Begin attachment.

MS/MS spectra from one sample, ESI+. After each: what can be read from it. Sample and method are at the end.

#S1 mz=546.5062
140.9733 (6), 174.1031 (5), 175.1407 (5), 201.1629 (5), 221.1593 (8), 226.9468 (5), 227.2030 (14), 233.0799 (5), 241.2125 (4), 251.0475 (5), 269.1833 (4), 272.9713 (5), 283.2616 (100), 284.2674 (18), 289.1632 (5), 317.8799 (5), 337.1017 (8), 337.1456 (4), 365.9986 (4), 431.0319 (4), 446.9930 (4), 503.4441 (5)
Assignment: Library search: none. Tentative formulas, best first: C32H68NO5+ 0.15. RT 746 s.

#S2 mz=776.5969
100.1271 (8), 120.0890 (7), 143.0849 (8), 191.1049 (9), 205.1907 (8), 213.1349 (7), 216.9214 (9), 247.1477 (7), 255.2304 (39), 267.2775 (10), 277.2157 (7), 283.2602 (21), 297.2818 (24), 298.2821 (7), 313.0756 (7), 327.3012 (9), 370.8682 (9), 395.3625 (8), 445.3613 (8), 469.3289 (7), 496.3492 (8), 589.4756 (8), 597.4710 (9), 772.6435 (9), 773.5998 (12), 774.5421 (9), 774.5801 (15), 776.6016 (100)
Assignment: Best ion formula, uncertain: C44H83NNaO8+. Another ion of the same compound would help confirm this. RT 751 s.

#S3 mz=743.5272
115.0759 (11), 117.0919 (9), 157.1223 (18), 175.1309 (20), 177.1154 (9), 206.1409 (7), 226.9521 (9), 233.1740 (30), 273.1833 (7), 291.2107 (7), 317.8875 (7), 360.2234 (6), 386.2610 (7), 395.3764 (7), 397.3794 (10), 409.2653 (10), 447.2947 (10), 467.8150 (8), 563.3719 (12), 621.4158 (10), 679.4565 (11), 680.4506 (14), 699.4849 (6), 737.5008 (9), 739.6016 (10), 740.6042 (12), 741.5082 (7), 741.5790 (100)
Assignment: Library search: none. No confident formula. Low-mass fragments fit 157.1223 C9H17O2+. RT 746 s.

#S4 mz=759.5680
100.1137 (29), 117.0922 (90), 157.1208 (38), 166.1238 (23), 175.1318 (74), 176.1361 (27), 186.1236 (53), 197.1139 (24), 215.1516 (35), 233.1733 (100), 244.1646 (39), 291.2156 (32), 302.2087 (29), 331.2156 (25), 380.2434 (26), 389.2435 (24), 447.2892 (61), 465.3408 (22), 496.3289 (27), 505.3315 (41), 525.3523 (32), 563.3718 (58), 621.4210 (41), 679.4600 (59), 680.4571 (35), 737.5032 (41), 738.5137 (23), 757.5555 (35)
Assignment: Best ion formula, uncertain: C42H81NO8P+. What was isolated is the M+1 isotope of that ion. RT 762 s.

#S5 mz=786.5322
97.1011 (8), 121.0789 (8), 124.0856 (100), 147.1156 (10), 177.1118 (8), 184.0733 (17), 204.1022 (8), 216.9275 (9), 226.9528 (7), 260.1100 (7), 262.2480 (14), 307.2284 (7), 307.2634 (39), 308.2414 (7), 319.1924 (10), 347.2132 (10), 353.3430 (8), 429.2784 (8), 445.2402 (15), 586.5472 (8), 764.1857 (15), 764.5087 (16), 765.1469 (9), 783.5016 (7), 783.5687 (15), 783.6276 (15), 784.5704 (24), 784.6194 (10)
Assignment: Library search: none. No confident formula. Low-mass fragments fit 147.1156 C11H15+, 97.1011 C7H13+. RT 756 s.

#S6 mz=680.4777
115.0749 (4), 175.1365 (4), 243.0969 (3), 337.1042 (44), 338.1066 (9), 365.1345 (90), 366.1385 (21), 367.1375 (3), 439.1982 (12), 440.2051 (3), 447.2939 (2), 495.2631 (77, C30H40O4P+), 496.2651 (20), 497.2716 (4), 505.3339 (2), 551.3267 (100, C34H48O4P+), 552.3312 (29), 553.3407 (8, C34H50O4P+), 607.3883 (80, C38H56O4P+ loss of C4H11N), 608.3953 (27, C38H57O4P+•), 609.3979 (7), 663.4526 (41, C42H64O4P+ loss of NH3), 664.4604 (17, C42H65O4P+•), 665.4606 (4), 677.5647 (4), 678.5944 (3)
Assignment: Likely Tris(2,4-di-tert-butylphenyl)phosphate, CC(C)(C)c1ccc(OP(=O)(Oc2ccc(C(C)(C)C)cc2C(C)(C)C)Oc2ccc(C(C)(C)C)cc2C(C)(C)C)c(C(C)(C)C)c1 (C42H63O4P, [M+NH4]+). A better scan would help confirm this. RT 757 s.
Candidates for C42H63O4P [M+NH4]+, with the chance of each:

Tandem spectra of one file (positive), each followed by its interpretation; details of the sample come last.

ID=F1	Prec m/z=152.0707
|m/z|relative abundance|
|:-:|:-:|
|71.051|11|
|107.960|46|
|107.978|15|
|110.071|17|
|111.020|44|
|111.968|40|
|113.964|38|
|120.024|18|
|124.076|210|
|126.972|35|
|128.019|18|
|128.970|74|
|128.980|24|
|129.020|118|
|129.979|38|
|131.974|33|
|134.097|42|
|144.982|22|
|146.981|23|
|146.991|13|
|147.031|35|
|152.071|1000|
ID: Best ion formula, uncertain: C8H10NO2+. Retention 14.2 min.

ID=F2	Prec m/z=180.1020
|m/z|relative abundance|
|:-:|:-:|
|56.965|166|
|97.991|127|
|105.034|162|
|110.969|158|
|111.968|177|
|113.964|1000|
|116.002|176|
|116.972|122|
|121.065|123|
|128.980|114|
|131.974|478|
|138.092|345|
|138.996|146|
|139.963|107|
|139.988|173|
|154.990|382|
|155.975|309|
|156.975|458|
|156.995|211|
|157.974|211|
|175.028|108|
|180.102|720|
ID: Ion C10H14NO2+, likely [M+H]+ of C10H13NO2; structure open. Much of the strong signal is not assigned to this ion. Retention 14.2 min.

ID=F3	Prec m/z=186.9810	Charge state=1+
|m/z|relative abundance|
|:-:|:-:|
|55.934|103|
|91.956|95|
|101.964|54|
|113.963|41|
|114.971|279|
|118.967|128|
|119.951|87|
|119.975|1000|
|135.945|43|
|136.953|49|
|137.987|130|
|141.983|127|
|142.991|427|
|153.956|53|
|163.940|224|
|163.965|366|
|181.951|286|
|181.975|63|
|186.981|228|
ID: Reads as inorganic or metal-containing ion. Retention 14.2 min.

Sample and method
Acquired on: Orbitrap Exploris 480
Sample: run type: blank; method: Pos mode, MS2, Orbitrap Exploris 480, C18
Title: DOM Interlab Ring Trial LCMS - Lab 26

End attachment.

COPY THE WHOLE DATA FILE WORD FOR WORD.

MS/MS spectra from one sample, ESI+. After each: what can be read from it. Sample and method are at the end.

#S1 mz=546.5062
140.9733 (6), 174.1031 (5), 175.1407 (5), 201.1629 (5), 221.1593 (8), 226.9468 (5), 227.2030 (14), 233.0799 (5), 241.2125 (4), 251.0475 (5), 269.1833 (4), 272.9713 (5), 283.2616 (100), 284.2674 (18), 289.1632 (5), 317.8799 (5), 337.1017 (8), 337.1456 (4), 365.9986 (4), 431.0319 (4), 446.9930 (4), 503.4441 (5)
Assignment: Library search: none. Tentative formulas, best first: C32H68NO5+ 0.15. RT 746 s.

#S2 mz=776.5969
100.1271 (8), 120.0890 (7), 143.0849 (8), 191.1049 (9), 205.1907 (8), 213.1349 (7), 216.9214 (9), 247.1477 (7), 255.2304 (39), 267.2775 (10), 277.2157 (7), 283.2602 (21), 297.2818 (24), 298.2821 (7), 313.0756 (7), 327.3012 (9), 370.8682 (9), 395.3625 (8), 445.3613 (8), 469.3289 (7), 496.3492 (8), 589.4756 (8), 597.4710 (9), 772.6435 (9), 773.5998 (12), 774.5421 (9), 774.5801 (15), 776.6016 (100)
Assignment: Best ion formula, uncertain: C44H83NNaO8+. Another ion of the same compound would help confirm this. RT 751 s.

#S3 mz=743.5272
115.0759 (11), 117.0919 (9), 157.1223 (18), 175.1309 (20), 177.1154 (9), 206.1409 (7), 226.9521 (9), 233.1740 (30), 273.1833 (7), 291.2107 (7), 317.8875 (7), 360.2234 (6), 386.2610 (7), 395.3764 (7), 397.3794 (10), 409.2653 (10), 447.2947 (10), 467.8150 (8), 563.3719 (12), 621.4158 (10), 679.4565 (11), 680.4506 (14), 699.4849 (6), 737.5008 (9), 739.6016 (10), 740.6042 (12), 741.5082 (7), 741.5790 (100)
Assignment: Library search: none. No confident formula. Low-mass fragments fit 157.1223 C9H17O2+. RT 746 s.

#S4 mz=759.5680
100.1137 (29), 117.0922 (90), 157.1208 (38), 166.1238 (23), 175.1318 (74), 176.1361 (27), 186.1236 (53), 197.1139 (24), 215.1516 (35), 233.1733 (100), 244.1646 (39), 291.2156 (32), 302.2087 (29), 331.2156 (25), 380.2434 (26), 389.2435 (24), 447.2892 (61), 465.3408 (22), 496.3289 (27), 505.3315 (41), 525.3523 (32), 563.3718 (58), 621.4210 (41), 679.4600 (59), 680.4571 (35), 737.5032 (41), 738.5137 (23), 757.5555 (35)
Assignment: Best ion formula, uncertain: C42H81NO8P+. What was isolated is the M+1 isotope of that ion. RT 762 s.

#S5 mz=786.5322
97.1011 (8), 121.0789 (8), 124.0856 (100), 147.1156 (10), 177.1118 (8), 184.0733 (17), 204.1022 (8), 216.9275 (9), 226.9528 (7), 260.1100 (7), 262.2480 (14), 307.2284 (7), 307.2634 (39), 308.2414 (7), 319.1924 (10), 347.2132 (10), 353.3430 (8), 429.2784 (8), 445.2402 (15), 586.5472 (8), 764.1857 (15), 764.5087 (16), 765.1469 (9), 783.5016 (7), 783.5687 (15), 783.6276 (15), 784.5704 (24), 784.6194 (10)
Assignment: Library search: none. No confident formula. Low-mass fragments fit 147.1156 C11H15+, 97.1011 C7H13+. RT 756 s.

#S6 mz=680.4777
115.0749 (4), 175.1365 (4), 243.0969 (3), 337.1042 (44), 338.1066 (9), 365.1345 (90), 366.1385 (21), 367.1375 (3), 439.1982 (12), 440.2051 (3), 447.2939 (2), 495.2631 (77, C30H40O4P+), 496.2651 (20), 497.2716 (4), 505.3339 (2), 551.3267 (100, C34H48O4P+), 552.3312 (29), 553.3407 (8, C34H50O4P+), 607.3883 (80, C38H56O4P+ loss of C4H11N), 608.3953 (27, C38H57O4P+•), 609.3979 (7), 663.4526 (41, C42H64O4P+ loss of NH3), 664.4604 (17, C42H65O4P+•), 665.4606 (4), 677.5647 (4), 678.5944 (3)
Assignment: Likely Tris(2,4-di-tert-butylphenyl)phosphate, CC(C)(C)c1ccc(OP(=O)(Oc2ccc(C(C)(C)C)cc2C(C)(C)C)Oc2ccc(C(C)(C)C)cc2C(C)(C)C)c(C(C)(C)C)c1 (C42H63O4P, [M+NH4]+). A better scan would help confirm this. RT 757 s.
Candidates for C42H63O4P [M+NH4]+, with the chance of each:

Tandem spectra of one file (positive), each followed by its interpretation; details of the sample come last.

ID=F1	Prec m/z=152.0707
|m/z|relative abundance|
|:-:|:-:|
|71.051|11|
|107.960|46|
|107.978|15|
|110.071|17|
|111.020|44|
|111.968|40|
|113.964|38|
|120.024|18|
|124.076|210|
|126.972|35|
|128.019|18|
|128.970|74|
|128.980|24|
|129.020|118|
|129.979|38|
|131.974|33|
|134.097|42|
|144.982|22|
|146.981|23|
|146.991|13|
|147.031|35|
|152.071|1000|
ID: Best ion formula, uncertain: C8H10NO2+. Retention 14.2 min.

ID=F2	Prec m/z=180.1020
|m/z|relative abundance|
|:-:|:-:|
|56.965|166|
|97.991|127|
|105.034|162|
|110.969|158|
|111.968|177|
|113.964|1000|
|116.002|176|
|116.972|122|
|121.065|123|
|128.980|114|
|131.974|478|
|138.092|345|
|138.996|146|
|139.963|107|
|139.988|173|
|154.990|382|
|155.975|309|
|156.975|458|
|156.995|211|
|157.974|211|
|175.028|108|
|180.102|720|
ID: Ion C10H14NO2+, likely [M+H]+ of C10H13NO2; structure open. Much of the strong signal is not assigned to this ion. Retention 14.2 min.

ID=F3	Prec m/z=186.9810	Charge state=1+
|m/z|relative abundance|
|:-:|:-:|
|55.934|103|
|91.956|95|
|101.964|54|
|113.963|41|
|114.971|279|
|118.967|128|
|119.951|87|
|119.975|1000|
|135.945|43|
|136.953|49|
|137.987|130|
|141.983|127|
|142.991|427|
|153.956|53|
|163.940|224|
|163.965|366|
|181.951|286|
|181.975|63|
|186.981|228|
ID: Reads as inorganic or metal-containing ion. Retention 14.2 min.

Sample and method
Acquired on: Orbitrap Exploris 480
Sample: run type: blank; method: Pos mode, MS2, Orbitrap Exploris 480, C18
Title: DOM Interlab Ring Trial LCMS - Lab 26